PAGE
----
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Flaat for Canon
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Old Picture Style Tests
550D video lineskip
APS-C vs Full Frame
Badly assembled lenses and image quality
Lens mount compatibility chart
ISO on different cameras
High ISO on the 5D3
DIY: DR test chart
RGBWK Bayer sensors
Notes on DoF-FoV
Notes on crop-DoF-FoV
Custom Cropmarks for Magic Lantern on the Canon 550D
How many megapixels do I want?
How many megapixels can I see?
Quick Monitor Calibration Chart
and this is the waveform of same chart with S-LOG (ungraded):
Wide and flat, much nicer than what I could get with my Canon DSLR.
So, given that, and being the constructive nerd I am, this is what I did:
DR test chart:
* I used my TV to create a relatively accurate dynamic range test chart; it only covers 11 stops of latitude, but for my T2i (550D) it should be nearly enough
* With my Canon T2i (550D), I took 7 stills of said chart, at shutter speeds 1/3 stops apart from each other, in RAW mode (so I can easily develop them using different picture styles and settings)
* I resampled those 5184x3456 stills to 1920x1280 (in order to approximately simulate the noise in video mode: first resample to 5184x1152 using nearest neighbor, then resample to 1920x1280 using bicubic)
* I merged those developed and downsampled images in a very specific way, so I get a confirmation that the chart is relatively accurate (it seems to have some minor problems in the brightest sample, but the rest is fine), and a synthetic shot of a virtual chart that works in 1/3 stops and has two stops more dynamic range than my TV can provide
* I inserted the resulting image on a 1080p timeline, and got the waveform for this virtual 1/3 stops chart under each picture style tested
Skin tones tests:
* I looked for an old RAW still which I could use for assessing skin tones (I chose one with difficult lighting but properly white balanced), and developed it using the same picture styles and settings
* I resampled said still to 1920x1280 (same simulated video mode method) and cropped the relevant area (that's the ungraded skin test)
* I brought those skin crops to the editor, and graded them using a simple luma or RGB curve and a saturation adjustment, just to see what issues arise when you bring some contrast back to the image (that's the "graded skin test", for which I also supply histogram and vectorscope, and the curve that I used for grading)
With these tools, I could see what my usual picture styles do to the image: I could see that Technicolor does not digg much farther into the highlights than any other picture style, and it does bring back some more information from the shadows, but again it's just a tiny bit; and I could see that Marvels Cine comes with contrast=-3 for a reason: if you change it to -4, you get a weird gamma curve.
Then, with those same tools, through a trial and error process, I created the Similaar suite of picture styles: Flaat 09 through 12.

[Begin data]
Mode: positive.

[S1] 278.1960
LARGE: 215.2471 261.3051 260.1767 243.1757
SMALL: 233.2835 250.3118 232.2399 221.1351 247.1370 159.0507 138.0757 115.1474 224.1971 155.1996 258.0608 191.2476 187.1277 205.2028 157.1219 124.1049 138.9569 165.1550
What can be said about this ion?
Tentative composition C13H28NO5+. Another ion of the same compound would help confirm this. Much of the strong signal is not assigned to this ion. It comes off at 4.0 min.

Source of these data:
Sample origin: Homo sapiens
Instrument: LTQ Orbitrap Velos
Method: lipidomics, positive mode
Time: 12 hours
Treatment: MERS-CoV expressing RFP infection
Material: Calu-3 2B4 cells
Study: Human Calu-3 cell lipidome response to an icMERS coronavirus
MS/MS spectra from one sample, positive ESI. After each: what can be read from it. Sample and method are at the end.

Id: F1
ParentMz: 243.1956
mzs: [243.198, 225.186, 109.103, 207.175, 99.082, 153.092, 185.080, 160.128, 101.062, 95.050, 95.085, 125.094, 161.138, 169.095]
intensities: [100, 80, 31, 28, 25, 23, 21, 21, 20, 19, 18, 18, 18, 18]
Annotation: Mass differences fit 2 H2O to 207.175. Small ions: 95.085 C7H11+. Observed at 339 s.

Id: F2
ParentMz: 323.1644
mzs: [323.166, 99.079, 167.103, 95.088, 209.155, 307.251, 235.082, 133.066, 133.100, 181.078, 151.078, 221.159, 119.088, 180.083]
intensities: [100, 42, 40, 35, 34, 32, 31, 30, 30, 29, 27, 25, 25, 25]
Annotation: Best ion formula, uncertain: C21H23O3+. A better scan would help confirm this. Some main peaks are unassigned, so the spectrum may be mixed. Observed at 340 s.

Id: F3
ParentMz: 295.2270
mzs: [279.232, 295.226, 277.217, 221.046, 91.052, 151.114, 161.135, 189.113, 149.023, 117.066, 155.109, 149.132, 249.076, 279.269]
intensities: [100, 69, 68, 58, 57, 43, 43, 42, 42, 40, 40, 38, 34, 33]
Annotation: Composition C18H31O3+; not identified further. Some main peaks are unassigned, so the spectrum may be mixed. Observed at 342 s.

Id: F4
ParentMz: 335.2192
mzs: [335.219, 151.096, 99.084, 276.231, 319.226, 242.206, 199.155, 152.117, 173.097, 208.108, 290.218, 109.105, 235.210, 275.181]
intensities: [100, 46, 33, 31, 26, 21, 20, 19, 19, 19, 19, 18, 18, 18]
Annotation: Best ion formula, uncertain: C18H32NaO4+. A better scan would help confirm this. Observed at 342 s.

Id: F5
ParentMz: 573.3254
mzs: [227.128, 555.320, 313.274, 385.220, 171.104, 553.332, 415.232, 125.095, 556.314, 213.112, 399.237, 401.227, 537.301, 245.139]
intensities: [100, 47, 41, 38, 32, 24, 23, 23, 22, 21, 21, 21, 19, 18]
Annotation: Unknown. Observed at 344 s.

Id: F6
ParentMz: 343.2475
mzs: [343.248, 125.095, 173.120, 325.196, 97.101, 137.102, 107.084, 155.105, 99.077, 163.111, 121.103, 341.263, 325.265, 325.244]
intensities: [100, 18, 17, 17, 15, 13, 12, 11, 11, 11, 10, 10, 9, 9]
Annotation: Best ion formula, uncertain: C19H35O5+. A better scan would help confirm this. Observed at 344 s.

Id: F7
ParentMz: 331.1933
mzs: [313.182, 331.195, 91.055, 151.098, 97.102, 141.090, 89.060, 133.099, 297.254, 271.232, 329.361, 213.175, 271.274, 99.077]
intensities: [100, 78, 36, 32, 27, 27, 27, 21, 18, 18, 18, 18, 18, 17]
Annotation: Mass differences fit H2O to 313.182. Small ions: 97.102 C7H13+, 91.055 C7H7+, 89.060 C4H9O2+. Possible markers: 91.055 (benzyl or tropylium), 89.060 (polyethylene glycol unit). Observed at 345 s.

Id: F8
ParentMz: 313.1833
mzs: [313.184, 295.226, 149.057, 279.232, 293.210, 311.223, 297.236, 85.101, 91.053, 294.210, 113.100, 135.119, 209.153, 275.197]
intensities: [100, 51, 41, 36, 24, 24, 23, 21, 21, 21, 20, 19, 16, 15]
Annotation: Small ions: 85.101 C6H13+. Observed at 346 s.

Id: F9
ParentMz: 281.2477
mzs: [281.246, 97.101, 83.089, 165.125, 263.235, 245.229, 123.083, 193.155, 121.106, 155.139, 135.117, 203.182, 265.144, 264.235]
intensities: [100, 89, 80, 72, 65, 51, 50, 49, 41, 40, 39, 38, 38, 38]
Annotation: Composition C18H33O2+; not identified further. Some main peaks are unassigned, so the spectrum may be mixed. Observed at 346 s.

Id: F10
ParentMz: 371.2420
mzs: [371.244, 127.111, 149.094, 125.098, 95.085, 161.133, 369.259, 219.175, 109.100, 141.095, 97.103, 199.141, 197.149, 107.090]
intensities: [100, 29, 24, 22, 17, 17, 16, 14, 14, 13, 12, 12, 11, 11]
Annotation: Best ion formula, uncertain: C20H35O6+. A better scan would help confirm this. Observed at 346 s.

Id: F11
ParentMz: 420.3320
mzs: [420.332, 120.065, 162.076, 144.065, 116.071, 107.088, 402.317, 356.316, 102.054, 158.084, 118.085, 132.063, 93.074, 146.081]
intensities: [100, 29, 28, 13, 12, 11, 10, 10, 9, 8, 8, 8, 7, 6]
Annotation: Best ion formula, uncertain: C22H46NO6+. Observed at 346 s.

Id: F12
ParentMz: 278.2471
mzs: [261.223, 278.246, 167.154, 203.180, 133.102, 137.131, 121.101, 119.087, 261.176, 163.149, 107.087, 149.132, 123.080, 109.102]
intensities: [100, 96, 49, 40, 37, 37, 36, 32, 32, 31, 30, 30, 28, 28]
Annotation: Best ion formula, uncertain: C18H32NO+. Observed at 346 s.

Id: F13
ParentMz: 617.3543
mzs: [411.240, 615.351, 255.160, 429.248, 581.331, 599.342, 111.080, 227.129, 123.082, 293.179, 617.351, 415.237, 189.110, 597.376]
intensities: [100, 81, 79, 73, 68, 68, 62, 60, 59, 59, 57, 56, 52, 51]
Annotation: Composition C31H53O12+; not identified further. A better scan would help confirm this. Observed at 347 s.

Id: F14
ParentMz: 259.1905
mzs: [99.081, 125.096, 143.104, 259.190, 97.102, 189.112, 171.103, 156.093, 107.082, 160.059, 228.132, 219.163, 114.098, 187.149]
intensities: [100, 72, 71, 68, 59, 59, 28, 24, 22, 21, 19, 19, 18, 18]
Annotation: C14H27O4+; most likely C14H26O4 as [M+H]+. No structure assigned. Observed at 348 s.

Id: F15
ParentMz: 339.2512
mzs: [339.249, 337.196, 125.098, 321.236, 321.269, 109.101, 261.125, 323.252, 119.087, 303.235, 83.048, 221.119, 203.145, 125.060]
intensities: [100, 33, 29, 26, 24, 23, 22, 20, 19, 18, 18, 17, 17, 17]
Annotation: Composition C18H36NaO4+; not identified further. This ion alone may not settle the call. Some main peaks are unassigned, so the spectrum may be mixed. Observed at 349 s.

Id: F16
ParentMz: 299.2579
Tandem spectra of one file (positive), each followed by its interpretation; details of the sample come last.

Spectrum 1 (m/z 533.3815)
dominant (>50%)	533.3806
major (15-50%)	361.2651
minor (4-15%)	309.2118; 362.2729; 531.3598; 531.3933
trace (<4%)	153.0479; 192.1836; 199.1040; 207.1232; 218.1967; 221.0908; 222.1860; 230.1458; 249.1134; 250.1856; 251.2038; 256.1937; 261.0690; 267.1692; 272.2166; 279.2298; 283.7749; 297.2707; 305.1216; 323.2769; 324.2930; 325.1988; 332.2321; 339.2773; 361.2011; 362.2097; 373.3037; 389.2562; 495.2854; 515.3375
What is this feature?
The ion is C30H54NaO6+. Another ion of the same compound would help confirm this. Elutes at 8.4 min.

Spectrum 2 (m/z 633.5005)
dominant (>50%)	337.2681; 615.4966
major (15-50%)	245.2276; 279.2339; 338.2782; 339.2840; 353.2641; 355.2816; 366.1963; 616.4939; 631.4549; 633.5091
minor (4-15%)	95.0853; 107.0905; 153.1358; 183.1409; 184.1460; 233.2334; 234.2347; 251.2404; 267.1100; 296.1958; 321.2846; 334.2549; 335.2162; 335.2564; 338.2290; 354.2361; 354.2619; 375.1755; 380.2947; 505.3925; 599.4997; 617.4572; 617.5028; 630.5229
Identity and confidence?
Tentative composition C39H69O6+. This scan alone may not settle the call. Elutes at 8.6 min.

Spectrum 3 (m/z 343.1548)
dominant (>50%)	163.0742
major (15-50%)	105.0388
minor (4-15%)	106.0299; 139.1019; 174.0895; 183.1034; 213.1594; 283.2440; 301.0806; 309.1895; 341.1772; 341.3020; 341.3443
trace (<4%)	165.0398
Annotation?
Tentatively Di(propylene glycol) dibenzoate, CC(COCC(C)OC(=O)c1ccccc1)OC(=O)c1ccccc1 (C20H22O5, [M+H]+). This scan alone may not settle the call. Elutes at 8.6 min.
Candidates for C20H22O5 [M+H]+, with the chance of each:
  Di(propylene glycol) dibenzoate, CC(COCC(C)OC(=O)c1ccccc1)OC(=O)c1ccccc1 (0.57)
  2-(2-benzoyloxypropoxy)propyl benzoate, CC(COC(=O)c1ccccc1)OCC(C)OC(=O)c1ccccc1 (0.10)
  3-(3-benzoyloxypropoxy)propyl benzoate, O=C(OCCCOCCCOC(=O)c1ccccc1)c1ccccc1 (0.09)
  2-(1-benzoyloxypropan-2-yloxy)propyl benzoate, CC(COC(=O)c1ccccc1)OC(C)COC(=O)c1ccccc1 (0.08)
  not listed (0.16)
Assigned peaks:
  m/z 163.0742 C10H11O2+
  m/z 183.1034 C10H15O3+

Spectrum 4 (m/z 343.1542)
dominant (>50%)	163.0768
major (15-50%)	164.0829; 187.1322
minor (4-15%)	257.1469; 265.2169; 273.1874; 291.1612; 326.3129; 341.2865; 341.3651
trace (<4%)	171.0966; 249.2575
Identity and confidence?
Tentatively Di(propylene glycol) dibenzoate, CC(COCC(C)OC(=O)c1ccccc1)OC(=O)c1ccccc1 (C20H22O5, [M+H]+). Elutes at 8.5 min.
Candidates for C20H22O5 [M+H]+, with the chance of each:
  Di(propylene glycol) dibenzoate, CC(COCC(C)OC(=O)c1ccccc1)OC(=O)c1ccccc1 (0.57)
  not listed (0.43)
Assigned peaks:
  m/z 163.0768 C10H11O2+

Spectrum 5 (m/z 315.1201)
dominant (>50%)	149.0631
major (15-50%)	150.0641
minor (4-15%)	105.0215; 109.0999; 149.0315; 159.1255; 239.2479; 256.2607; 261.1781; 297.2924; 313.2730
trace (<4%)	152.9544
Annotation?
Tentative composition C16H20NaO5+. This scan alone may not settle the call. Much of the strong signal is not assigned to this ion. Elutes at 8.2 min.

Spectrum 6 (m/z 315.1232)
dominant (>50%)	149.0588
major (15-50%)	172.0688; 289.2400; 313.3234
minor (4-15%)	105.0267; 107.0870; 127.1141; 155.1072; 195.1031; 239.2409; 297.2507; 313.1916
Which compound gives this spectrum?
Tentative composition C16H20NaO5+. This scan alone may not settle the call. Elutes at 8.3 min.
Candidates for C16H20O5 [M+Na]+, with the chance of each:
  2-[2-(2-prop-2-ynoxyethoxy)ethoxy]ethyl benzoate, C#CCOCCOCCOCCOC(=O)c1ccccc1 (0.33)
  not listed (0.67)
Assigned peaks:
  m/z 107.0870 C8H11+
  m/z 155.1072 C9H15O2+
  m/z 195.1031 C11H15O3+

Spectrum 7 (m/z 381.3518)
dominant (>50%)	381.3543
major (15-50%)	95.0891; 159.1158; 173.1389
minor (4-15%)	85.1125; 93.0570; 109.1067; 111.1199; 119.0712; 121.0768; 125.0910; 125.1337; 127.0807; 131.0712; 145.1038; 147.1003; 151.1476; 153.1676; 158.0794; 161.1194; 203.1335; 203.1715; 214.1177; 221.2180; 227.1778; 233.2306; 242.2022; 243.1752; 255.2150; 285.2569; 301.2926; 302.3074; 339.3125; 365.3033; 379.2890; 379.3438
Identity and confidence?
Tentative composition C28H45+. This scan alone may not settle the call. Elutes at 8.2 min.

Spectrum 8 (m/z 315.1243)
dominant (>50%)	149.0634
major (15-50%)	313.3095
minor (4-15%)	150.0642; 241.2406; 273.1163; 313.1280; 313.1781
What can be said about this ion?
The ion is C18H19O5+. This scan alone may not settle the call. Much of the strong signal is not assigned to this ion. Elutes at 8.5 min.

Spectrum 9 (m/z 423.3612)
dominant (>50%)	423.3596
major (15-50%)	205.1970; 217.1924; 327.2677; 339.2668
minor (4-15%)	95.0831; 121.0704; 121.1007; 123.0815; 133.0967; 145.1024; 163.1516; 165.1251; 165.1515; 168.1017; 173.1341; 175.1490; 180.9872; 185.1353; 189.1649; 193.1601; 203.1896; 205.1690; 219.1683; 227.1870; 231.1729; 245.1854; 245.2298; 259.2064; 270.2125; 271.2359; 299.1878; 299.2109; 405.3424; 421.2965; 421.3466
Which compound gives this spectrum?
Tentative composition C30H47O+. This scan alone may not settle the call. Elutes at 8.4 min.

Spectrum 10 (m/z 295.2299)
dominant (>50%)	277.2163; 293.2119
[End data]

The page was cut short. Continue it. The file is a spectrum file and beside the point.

They are all modified versions of the Portrait picture style (not surprisingly, I find it delivers the best skin tones), with contrast = -4 and curves that try to do something similar to what S-Log does on the Sony F3.
What's different in versions 09 through 12 is how aggressive those curves are (how far they digg into the shadows), and how many stops of DR they get (which is what their name means):
Flaat_09 is just the vanilla portrait picture style, with a curve to smooth the gamma response
Flaat_10 brings up the shadows a bit, and gets the same DR as Technicolor CineStyle (10 stops)
Flaat_11 pushes the shadows up some more (already quite aggressive: use with care)
Flaat_12 includes a hugely aggressive curve that tries to maximize the captured dynamic range
These picture styles use the available color space in an efficient manner, are easy to grade, and deliver nice skin tones. Even with my very limited grading skills. Just use a luma curve (or RGB curve and desaturation if your software doesn't have luma curves) as the first step of your grade, and move on from there. Ease as pie. Even I can do it.
Most of them deliver more latitude than any other option I've seen (including Technicolor CineStyle and Marvels Cine). But they do that by bringing up the shadows: you get to see what's there, but it will be noisy. In the case of Flaat_4, it brings over one stop back from previously clipped shadows, but even at ISO 100 the heavily lifted shadows may display quite a lot of noise: you'll have to push them back down in post, but at least they're not clipped (like they are with every other option), so you have more control on how you treat them. Also, beware: when shooting with the most extreme Flaat options, the reduced color space and bitrate that's left for the midtones and highlights can create (in some scenarios) some banding and/or macroblocking (e.g. on bright skies and such).
I'm carrying in my camera Flaat 09p through 11p. The other one is too extreme and I only use it for very special situations.
You'll find the detailed results at the botoom of this page, but before that this is a comparison of the gamma curves induced by different picture styles (as extracted from the virtual chart that works in 1/3 stops):
Flaat 09 vs Flaat 10 vs Flaat 11 vs Flaat 12
Flaat 09 vs Neutral with contrast=-4
Flaat 09 vs Portrait with contrast=-4
Flaat 10 vs Marvels Cine
Flaat 10 vs Technicolor CineStyle
You can DOWNLOAD the Similaar suite of Flaat picture styles for Canon DSLRs here.
These picture styles are heavily optimized for my T2i, but they work just as well on all the Canon DSLRs that I've tested them with (including the new 5D Mark 3).